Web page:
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This seems a use case for dm-userspace+cowd: in essence, you would set up a DM target (block device) consisting of a COW (copy-on-write) file and the block device corresponding to your USB stick, and use it to host a filesystem. All updates would go to the COW file; reads which are not in the COW file would be served off the USB stick; after you unmount the filesystem, merge modifications from the COW file into the USB stick.

Unfortunately, it's Linux specific and development seems to have stopped in 2007.

If what you want to do is sync'ing files across two (or more) PCs, may I suggest that you put your home (or relevant folders) under a versioning system?put your home (or relevant folders) under a versioning system? The usual work cycle becomes like this:

  1. plug in USB stick;
  2. update home directory repository by pulling latest changes from the USB stick;
  3. do your stuff;
  4. commit changes to the versioning system and update repository on the USB stick.

That's only one write to the USB stick. (Although I agree with what others have said, that by the time yoru USB stick wears out, you will probably have bought another -larger- one.)

This seems a use case for dm-userspace+cowd: in essence, you would set up a DM target (block device) consisting of a COW (copy-on-write) file and the block device corresponding to your USB stick, and use it to host a filesystem. All updates would go to the COW file; reads which are not in the COW file would be served off the USB stick; after you unmount the filesystem, merge modifications from the COW file into the USB stick.

Unfortunately, it's Linux specific and development seems to have stopped in 2007.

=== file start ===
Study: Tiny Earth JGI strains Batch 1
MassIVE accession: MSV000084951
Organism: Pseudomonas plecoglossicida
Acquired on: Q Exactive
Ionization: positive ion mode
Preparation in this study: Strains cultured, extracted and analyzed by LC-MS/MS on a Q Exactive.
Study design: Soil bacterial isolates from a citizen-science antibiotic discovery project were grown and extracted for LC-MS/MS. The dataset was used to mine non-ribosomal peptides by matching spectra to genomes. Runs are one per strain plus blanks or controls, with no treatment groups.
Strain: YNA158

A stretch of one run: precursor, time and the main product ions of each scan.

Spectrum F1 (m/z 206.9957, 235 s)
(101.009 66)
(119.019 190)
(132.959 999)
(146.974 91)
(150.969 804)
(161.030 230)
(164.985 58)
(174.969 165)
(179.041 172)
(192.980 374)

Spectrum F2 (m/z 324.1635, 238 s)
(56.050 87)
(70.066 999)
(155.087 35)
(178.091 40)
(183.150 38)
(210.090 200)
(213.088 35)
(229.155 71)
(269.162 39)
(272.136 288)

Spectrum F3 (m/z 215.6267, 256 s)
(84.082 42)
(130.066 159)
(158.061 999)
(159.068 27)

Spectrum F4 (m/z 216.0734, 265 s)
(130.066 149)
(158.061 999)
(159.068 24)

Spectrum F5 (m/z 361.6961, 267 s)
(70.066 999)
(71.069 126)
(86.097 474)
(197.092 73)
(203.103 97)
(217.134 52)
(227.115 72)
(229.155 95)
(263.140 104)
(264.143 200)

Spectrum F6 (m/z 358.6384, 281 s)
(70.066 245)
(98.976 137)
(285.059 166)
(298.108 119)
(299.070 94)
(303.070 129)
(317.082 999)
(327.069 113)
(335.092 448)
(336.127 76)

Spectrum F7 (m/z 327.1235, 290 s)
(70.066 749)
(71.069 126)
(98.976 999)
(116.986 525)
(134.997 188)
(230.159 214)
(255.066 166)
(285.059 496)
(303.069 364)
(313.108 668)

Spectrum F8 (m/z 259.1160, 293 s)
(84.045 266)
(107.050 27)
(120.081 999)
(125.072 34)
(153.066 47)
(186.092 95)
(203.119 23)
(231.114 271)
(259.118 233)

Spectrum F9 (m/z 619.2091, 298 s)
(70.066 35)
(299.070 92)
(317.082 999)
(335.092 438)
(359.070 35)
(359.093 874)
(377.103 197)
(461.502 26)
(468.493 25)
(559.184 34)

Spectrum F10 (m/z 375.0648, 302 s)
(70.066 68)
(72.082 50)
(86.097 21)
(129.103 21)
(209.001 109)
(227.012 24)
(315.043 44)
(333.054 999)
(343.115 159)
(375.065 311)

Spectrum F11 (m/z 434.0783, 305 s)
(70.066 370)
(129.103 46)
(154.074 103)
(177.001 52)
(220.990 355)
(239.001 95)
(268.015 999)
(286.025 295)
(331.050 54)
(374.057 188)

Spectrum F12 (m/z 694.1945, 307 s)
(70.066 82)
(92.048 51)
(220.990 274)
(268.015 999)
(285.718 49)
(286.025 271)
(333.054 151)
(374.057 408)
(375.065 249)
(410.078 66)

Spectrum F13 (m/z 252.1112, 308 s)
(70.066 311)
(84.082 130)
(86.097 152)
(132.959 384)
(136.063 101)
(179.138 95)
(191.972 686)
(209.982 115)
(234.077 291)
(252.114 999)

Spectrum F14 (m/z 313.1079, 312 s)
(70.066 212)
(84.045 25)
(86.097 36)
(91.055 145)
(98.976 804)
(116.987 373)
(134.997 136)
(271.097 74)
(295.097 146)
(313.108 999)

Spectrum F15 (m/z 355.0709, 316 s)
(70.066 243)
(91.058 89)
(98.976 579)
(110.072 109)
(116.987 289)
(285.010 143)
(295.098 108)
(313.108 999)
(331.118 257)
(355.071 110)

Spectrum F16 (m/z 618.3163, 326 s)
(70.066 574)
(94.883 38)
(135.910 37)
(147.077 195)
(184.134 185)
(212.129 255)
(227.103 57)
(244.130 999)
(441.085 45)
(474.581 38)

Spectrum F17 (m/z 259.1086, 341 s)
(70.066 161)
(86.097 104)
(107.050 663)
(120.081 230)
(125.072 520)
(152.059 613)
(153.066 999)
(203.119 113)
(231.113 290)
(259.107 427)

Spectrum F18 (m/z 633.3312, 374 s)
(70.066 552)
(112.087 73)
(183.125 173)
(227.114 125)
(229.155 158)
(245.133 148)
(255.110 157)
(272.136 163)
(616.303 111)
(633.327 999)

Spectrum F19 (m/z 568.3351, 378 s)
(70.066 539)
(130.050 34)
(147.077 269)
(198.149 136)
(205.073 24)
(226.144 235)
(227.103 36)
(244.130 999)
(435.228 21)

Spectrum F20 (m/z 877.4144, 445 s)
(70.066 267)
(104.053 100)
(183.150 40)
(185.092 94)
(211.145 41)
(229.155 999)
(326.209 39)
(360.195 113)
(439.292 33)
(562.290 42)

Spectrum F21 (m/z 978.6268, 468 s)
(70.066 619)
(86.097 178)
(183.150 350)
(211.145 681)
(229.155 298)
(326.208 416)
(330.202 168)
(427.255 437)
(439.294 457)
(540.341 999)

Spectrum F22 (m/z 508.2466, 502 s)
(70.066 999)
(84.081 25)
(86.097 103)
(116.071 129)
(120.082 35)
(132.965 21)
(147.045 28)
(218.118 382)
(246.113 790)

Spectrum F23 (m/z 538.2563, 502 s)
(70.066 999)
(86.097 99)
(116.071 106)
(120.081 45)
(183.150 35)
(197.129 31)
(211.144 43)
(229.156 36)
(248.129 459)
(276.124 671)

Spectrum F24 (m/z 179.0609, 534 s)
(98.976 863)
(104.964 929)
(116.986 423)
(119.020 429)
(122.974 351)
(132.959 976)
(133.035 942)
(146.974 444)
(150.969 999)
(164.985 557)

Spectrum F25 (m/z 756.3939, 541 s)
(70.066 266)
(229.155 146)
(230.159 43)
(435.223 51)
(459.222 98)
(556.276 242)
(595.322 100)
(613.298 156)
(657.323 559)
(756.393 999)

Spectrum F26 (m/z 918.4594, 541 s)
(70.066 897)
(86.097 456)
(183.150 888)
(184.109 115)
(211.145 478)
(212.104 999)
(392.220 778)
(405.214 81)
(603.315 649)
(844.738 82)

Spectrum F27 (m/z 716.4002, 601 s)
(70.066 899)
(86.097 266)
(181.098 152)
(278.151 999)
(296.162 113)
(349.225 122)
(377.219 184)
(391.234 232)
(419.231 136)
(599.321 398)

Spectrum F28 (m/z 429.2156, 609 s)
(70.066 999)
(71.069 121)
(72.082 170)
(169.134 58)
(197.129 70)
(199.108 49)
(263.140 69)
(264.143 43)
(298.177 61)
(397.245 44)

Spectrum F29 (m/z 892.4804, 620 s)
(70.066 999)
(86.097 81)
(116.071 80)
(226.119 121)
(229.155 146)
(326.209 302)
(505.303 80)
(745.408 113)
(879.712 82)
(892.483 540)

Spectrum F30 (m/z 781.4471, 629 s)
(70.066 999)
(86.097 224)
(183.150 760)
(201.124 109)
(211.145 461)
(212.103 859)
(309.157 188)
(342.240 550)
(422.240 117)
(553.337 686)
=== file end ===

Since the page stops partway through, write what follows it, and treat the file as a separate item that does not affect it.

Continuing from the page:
If what you want to do is sync'ing files across two (or more) PCs, may I suggest that you put your home (or relevant folders) under a versioning system? The usual work cycle becomes like this:

  1. plug in USB stick;
  2. update home directory repository by pulling latest changes from the USB stick;
  3. do your stuff;
  4. commit changes to the versioning system and update repository on the USB stick.

That's only one write to the USB stick. (Although I agree with what others have said, that by the time yoru USB stick wears out, you will probably have bought another -larger- one.)

This seems a use case for dm-userspace+cowd: in essence, you would set up a DM target (block device) consisting of a COW (copy-on-write) file and the block device corresponding to your USB stick, and use it to host a filesystem. All updates would go to the COW file; reads which are not in the COW file would be served off the USB stick; after you unmount the filesystem, merge modifications from the COW file into the USB stick.

Unfortunately, it's Linux specific and development seems to have stopped in 2007.

If what you want to do is sync'ing files across two (or more) PCs, may I suggest that you put your home (or relevant folders) under a versioning system? The usual work cycle becomes like this:

  1. plug in USB stick;
  2. update home directory repository by pulling latest changes from the USB stick;
  3. do your stuff;
  4. commit changes to the versioning system and update repository on the USB stick.

That's only one write to the USB stick. (Although I agree with what others have said, that by the time yoru USB stick wears out, you will probably have bought another -larger- one.)

1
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This seems a use case for dm-userspace+cowd: in essence, you would set up a DM target (block device) consisting of a COW (copy-on-write) file and the block device corresponding to your USB stick, and use it to host a filesystem. All updates would go to the COW file; reads which are not in the COW file would be served off the USB stick; after you unmount the filesystem, merge modifications from the COW file into the USB stick.

Unfortunately, it's Linux specific and development seems to have stopped in 2007.

If what you want to do is sync'ing files across two (or more) PCs, may I suggest that you put your home (or relevant folders) under a versioning system? The usual work cycle becomes like this:

  1. plug in USB stick;
  2. update home directory repository by pulling latest changes from the USB stick;
  3. do your stuff;
  4. commit changes to the versioning system and update repository on the USB stick.

That's only one write to the USB stick. (Although I agree with what others have said, that by the time yoru USB stick wears out, you will probably have bought another -larger- one.)